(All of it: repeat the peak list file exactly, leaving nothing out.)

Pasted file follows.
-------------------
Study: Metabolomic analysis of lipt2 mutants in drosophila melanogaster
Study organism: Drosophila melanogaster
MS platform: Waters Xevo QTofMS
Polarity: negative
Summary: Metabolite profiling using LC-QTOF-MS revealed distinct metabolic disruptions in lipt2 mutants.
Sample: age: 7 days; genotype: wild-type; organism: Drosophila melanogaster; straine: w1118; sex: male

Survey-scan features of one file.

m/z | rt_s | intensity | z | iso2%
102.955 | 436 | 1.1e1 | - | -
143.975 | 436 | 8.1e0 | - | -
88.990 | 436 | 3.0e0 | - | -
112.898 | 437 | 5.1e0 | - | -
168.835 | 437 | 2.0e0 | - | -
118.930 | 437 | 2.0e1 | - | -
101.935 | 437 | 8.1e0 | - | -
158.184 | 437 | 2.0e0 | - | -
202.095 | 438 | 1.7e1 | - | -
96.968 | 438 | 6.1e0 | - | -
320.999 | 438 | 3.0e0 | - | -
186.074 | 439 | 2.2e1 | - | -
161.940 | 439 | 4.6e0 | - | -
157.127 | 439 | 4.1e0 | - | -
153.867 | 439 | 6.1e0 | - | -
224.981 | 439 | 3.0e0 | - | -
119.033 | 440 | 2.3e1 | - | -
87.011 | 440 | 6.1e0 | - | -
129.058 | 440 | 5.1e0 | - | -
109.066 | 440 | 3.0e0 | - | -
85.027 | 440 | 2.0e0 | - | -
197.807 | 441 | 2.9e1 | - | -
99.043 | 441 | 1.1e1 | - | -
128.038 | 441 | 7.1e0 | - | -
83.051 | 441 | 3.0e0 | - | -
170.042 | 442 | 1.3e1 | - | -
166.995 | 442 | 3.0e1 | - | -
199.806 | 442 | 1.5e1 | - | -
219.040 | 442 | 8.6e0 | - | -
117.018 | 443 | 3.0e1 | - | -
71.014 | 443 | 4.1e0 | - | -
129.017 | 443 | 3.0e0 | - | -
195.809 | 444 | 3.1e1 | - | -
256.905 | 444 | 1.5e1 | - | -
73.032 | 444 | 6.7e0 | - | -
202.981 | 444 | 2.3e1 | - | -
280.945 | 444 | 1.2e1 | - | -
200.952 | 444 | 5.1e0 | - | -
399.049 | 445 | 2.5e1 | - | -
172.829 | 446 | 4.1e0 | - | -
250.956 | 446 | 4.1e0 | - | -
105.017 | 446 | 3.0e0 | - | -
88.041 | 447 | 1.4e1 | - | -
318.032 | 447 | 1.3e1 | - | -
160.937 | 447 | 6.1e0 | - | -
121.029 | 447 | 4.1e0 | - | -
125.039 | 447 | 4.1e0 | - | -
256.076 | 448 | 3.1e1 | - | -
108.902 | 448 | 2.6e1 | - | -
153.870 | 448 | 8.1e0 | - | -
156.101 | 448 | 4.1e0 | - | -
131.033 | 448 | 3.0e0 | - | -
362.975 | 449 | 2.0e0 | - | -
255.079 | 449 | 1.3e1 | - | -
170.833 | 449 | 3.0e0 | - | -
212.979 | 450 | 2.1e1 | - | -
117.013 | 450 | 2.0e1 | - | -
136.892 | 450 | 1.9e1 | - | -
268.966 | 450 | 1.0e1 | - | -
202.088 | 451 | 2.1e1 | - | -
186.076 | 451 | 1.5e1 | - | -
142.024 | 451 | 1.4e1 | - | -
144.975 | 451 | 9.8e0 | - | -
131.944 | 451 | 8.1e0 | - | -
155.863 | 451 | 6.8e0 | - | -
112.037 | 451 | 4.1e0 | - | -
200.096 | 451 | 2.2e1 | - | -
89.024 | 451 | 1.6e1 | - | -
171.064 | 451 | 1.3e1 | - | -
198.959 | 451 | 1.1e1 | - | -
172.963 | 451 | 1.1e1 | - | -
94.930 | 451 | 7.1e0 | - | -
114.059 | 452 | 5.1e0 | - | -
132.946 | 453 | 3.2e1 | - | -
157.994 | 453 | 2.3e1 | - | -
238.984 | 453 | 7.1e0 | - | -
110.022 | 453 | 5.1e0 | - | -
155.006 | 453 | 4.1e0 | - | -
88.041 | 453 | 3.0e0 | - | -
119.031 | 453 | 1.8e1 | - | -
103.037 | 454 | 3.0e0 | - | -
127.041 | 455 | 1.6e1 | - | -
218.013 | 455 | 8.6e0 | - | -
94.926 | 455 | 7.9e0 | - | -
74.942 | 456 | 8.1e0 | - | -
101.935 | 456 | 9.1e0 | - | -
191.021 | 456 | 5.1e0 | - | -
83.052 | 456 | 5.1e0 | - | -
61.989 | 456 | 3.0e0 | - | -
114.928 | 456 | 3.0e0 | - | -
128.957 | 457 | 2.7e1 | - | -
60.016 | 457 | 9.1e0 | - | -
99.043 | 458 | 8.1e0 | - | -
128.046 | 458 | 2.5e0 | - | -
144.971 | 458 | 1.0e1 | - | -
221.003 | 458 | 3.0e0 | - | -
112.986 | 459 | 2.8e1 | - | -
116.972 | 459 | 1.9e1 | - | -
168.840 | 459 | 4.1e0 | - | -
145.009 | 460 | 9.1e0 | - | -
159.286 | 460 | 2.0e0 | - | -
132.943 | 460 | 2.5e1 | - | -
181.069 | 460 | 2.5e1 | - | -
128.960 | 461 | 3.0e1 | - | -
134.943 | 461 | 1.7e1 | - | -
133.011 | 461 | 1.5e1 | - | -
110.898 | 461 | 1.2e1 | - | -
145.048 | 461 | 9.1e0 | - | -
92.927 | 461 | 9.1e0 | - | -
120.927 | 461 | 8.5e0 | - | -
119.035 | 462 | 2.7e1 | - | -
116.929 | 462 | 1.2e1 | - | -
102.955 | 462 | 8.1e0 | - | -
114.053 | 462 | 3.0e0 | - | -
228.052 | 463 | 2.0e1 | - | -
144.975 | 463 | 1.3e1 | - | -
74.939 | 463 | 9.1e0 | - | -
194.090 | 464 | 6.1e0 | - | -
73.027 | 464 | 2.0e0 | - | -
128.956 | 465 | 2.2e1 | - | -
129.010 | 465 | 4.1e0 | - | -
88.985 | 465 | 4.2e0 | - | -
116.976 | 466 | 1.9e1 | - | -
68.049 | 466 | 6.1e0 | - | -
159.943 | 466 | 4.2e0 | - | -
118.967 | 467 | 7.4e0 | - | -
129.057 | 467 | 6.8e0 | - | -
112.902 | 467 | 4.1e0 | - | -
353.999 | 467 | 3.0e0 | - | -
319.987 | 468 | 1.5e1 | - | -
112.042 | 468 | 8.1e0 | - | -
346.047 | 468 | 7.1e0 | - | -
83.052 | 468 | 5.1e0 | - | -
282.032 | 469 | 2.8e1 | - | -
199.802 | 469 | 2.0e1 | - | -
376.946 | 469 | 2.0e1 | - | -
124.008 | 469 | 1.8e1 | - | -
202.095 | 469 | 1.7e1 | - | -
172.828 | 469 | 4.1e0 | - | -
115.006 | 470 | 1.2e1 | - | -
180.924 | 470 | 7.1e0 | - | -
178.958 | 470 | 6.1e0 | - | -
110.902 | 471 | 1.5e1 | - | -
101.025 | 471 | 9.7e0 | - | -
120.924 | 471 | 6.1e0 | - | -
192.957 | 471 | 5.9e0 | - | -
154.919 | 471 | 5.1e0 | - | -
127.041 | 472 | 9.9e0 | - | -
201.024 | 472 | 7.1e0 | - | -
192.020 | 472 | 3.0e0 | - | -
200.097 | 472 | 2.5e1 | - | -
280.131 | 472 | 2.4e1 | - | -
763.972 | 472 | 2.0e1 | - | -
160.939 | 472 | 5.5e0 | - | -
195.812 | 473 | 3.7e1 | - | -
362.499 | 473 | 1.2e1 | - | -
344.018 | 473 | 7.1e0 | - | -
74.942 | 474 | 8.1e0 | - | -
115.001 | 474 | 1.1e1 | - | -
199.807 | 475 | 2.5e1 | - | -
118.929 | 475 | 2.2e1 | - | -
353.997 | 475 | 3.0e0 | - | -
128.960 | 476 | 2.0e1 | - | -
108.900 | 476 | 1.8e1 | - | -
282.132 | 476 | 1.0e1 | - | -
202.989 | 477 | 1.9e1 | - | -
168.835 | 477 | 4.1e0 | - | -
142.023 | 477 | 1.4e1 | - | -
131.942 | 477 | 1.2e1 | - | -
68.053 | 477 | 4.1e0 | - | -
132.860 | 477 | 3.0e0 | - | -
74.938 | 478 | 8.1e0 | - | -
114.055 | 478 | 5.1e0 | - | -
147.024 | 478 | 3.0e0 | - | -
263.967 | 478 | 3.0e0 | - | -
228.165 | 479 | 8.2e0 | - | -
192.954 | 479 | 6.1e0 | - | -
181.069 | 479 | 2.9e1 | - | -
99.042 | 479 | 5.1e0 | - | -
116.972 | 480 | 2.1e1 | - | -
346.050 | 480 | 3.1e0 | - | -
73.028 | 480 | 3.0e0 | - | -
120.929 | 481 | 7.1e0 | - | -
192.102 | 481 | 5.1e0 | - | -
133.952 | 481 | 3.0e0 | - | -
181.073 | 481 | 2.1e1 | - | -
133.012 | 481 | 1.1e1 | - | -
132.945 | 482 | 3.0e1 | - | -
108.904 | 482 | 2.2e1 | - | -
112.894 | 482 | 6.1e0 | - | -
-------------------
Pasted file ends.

Study: Metabolomic analysis of lipt2 mutants in drosophila melanogaster
Study organism: Drosophila melanogaster
MS platform: Waters Xevo QTofMS
Polarity: negative
Summary: Metabolite profiling using LC-QTOF-MS revealed distinct metabolic disruptions in lipt2 mutants.
Sample: age: 7 days; genotype: wild-type; organism: Drosophila melanogaster; straine: w1118; sex: male

Survey-scan features of one file.

m/z | rt_s | intensity | z | iso2%
102.955 | 436 | 1.1e1 | - | -
143.975 | 436 | 8.1e0 | - | -
88.990 | 436 | 3.0e0 | - | -
112.898 | 437 | 5.1e0 | - | -
168.835 | 437 | 2.0e0 | - | -
118.930 | 437 | 2.0e1 | - | -
101.935 | 437 | 8.1e0 | - | -
158.184 | 437 | 2.0e0 | - | -
202.095 | 438 | 1.7e1 | - | -
96.968 | 438 | 6.1e0 | - | -
320.999 | 438 | 3.0e0 | - | -
186.074 | 439 | 2.2e1 | - | -
161.940 | 439 | 4.6e0 | - | -
157.127 | 439 | 4.1e0 | - | -
153.867 | 439 | 6.1e0 | - | -
224.981 | 439 | 3.0e0 | - | -
119.033 | 440 | 2.3e1 | - | -
87.011 | 440 | 6.1e0 | - | -
129.058 | 440 | 5.1e0 | - | -
109.066 | 440 | 3.0e0 | - | -
85.027 | 440 | 2.0e0 | - | -
197.807 | 441 | 2.9e1 | - | -
99.043 | 441 | 1.1e1 | - | -
128.038 | 441 | 7.1e0 | - | -
83.051 | 441 | 3.0e0 | - | -
170.042 | 442 | 1.3e1 | - | -
166.995 | 442 | 3.0e1 | - | -
199.806 | 442 | 1.5e1 | - | -
219.040 | 442 | 8.6e0 | - | -
117.018 | 443 | 3.0e1 | - | -
71.014 | 443 | 4.1e0 | - | -
129.017 | 443 | 3.0e0 | - | -
195.809 | 444 | 3.1e1 | - | -
256.905 | 444 | 1.5e1 | - | -
73.032 | 444 | 6.7e0 | - | -
202.981 | 444 | 2.3e1 | - | -
280.945 | 444 | 1.2e1 | - | -
200.952 | 444 | 5.1e0 | - | -
399.049 | 445 | 2.5e1 | - | -
172.829 | 446 | 4.1e0 | - | -
250.956 | 446 | 4.1e0 | - | -
105.017 | 446 | 3.0e0 | - | -
88.041 | 447 | 1.4e1 | - | -
318.032 | 447 | 1.3e1 | - | -
160.937 | 447 | 6.1e0 | - | -
121.029 | 447 | 4.1e0 | - | -
125.039 | 447 | 4.1e0 | - | -
256.076 | 448 | 3.1e1 | - | -
108.902 | 448 | 2.6e1 | - | -
153.870 | 448 | 8.1e0 | - | -
156.101 | 448 | 4.1e0 | - | -
131.033 | 448 | 3.0e0 | - | -
362.975 | 449 | 2.0e0 | - | -
255.079 | 449 | 1.3e1 | - | -
170.833 | 449 | 3.0e0 | - | -
212.979 | 450 | 2.1e1 | - | -
117.013 | 450 | 2.0e1 | - | -
136.892 | 450 | 1.9e1 | - | -
268.966 | 450 | 1.0e1 | - | -
202.088 | 451 | 2.1e1 | - | -
186.076 | 451 | 1.5e1 | - | -
142.024 | 451 | 1.4e1 | - | -
144.975 | 451 | 9.8e0 | - | -
131.944 | 451 | 8.1e0 | - | -
155.863 | 451 | 6.8e0 | - | -
112.037 | 451 | 4.1e0 | - | -
200.096 | 451 | 2.2e1 | - | -
89.024 | 451 | 1.6e1 | - | -
171.064 | 451 | 1.3e1 | - | -
198.959 | 451 | 1.1e1 | - | -
172.963 | 451 | 1.1e1 | - | -
94.930 | 451 | 7.1e0 | - | -
114.059 | 452 | 5.1e0 | - | -
132.946 | 453 | 3.2e1 | - | -
157.994 | 453 | 2.3e1 | - | -
238.984 | 453 | 7.1e0 | - | -
110.022 | 453 | 5.1e0 | - | -
155.006 | 453 | 4.1e0 | - | -
88.041 | 453 | 3.0e0 | - | -
119.031 | 453 | 1.8e1 | - | -
103.037 | 454 | 3.0e0 | - | -
127.041 | 455 | 1.6e1 | - | -
218.013 | 455 | 8.6e0 | - | -
94.926 | 455 | 7.9e0 | - | -
74.942 | 456 | 8.1e0 | - | -
101.935 | 456 | 9.1e0 | - | -
191.021 | 456 | 5.1e0 | - | -
83.052 | 456 | 5.1e0 | - | -
61.989 | 456 | 3.0e0 | - | -
114.928 | 456 | 3.0e0 | - | -
128.957 | 457 | 2.7e1 | - | -
60.016 | 457 | 9.1e0 | - | -
99.043 | 458 | 8.1e0 | - | -
128.046 | 458 | 2.5e0 | - | -
144.971 | 458 | 1.0e1 | - | -
221.003 | 458 | 3.0e0 | - | -
112.986 | 459 | 2.8e1 | - | -
116.972 | 459 | 1.9e1 | - | -
168.840 | 459 | 4.1e0 | - | -
145.009 | 460 | 9.1e0 | - | -
159.286 | 460 | 2.0e0 | - | -
132.943 | 460 | 2.5e1 | - | -
181.069 | 460 | 2.5e1 | - | -
128.960 | 461 | 3.0e1 | - | -
134.943 | 461 | 1.7e1 | - | -
133.011 | 461 | 1.5e1 | - | -
110.898 | 461 | 1.2e1 | - | -
145.048 | 461 | 9.1e0 | - | -
92.927 | 461 | 9.1e0 | - | -
120.927 | 461 | 8.5e0 | - | -
119.035 | 462 | 2.7e1 | - | -
116.929 | 462 | 1.2e1 | - | -
102.955 | 462 | 8.1e0 | - | -
114.053 | 462 | 3.0e0 | - | -
228.052 | 463 | 2.0e1 | - | -
144.975 | 463 | 1.3e1 | - | -
74.939 | 463 | 9.1e0 | - | -
194.090 | 464 | 6.1e0 | - | -
73.027 | 464 | 2.0e0 | - | -
128.956 | 465 | 2.2e1 | - | -
129.010 | 465 | 4.1e0 | - | -
88.985 | 465 | 4.2e0 | - | -
116.976 | 466 | 1.9e1 | - | -
68.049 | 466 | 6.1e0 | - | -
159.943 | 466 | 4.2e0 | - | -
118.967 | 467 | 7.4e0 | - | -
129.057 | 467 | 6.8e0 | - | -
112.902 | 467 | 4.1e0 | - | -
353.999 | 467 | 3.0e0 | - | -
319.987 | 468 | 1.5e1 | - | -
112.042 | 468 | 8.1e0 | - | -
346.047 | 468 | 7.1e0 | - | -
83.052 | 468 | 5.1e0 | - | -
282.032 | 469 | 2.8e1 | - | -
199.802 | 469 | 2.0e1 | - | -
376.946 | 469 | 2.0e1 | - | -
124.008 | 469 | 1.8e1 | - | -
202.095 | 469 | 1.7e1 | - | -
172.828 | 469 | 4.1e0 | - | -
115.006 | 470 | 1.2e1 | - | -
180.924 | 470 | 7.1e0 | - | -
178.958 | 470 | 6.1e0 | - | -
110.902 | 471 | 1.5e1 | - | -
101.025 | 471 | 9.7e0 | - | -
120.924 | 471 | 6.1e0 | - | -
192.957 | 471 | 5.9e0 | - | -
154.919 | 471 | 5.1e0 | - | -
127.041 | 472 | 9.9e0 | - | -
201.024 | 472 | 7.1e0 | - | -
192.020 | 472 | 3.0e0 | - | -
200.097 | 472 | 2.5e1 | - | -
280.131 | 472 | 2.4e1 | - | -
763.972 | 472 | 2.0e1 | - | -
160.939 | 472 | 5.5e0 | - | -
195.812 | 473 | 3.7e1 | - | -
362.499 | 473 | 1.2e1 | - | -
344.018 | 473 | 7.1e0 | - | -
74.942 | 474 | 8.1e0 | - | -
115.001 | 474 | 1.1e1 | - | -
199.807 | 475 | 2.5e1 | - | -
118.929 | 475 | 2.2e1 | - | -
353.997 | 475 | 3.0e0 | - | -
128.960 | 476 | 2.0e1 | - | -
108.900 | 476 | 1.8e1 | - | -
282.132 | 476 | 1.0e1 | - | -
202.989 | 477 | 1.9e1 | - | -
168.835 | 477 | 4.1e0 | - | -
142.023 | 477 | 1.4e1 | - | -
131.942 | 477 | 1.2e1 | - | -
68.053 | 477 | 4.1e0 | - | -
132.860 | 477 | 3.0e0 | - | -
74.938 | 478 | 8.1e0 | - | -
114.055 | 478 | 5.1e0 | - | -
147.024 | 478 | 3.0e0 | - | -
263.967 | 478 | 3.0e0 | - | -
228.165 | 479 | 8.2e0 | - | -
192.954 | 479 | 6.1e0 | - | -
181.069 | 479 | 2.9e1 | - | -
99.042 | 479 | 5.1e0 | - | -
116.972 | 480 | 2.1e1 | - | -
346.050 | 480 | 3.1e0 | - | -
73.028 | 480 | 3.0e0 | - | -
120.929 | 481 | 7.1e0 | - | -
192.102 | 481 | 5.1e0 | - | -
133.952 | 481 | 3.0e0 | - | -
181.073 | 481 | 2.1e1 | - | -
133.012 | 481 | 1.1e1 | - | -
132.945 | 482 | 3.0e1 | - | -
108.904 | 482 | 2.2e1 | - | -
112.894 | 482 | 6.1e0 | - | -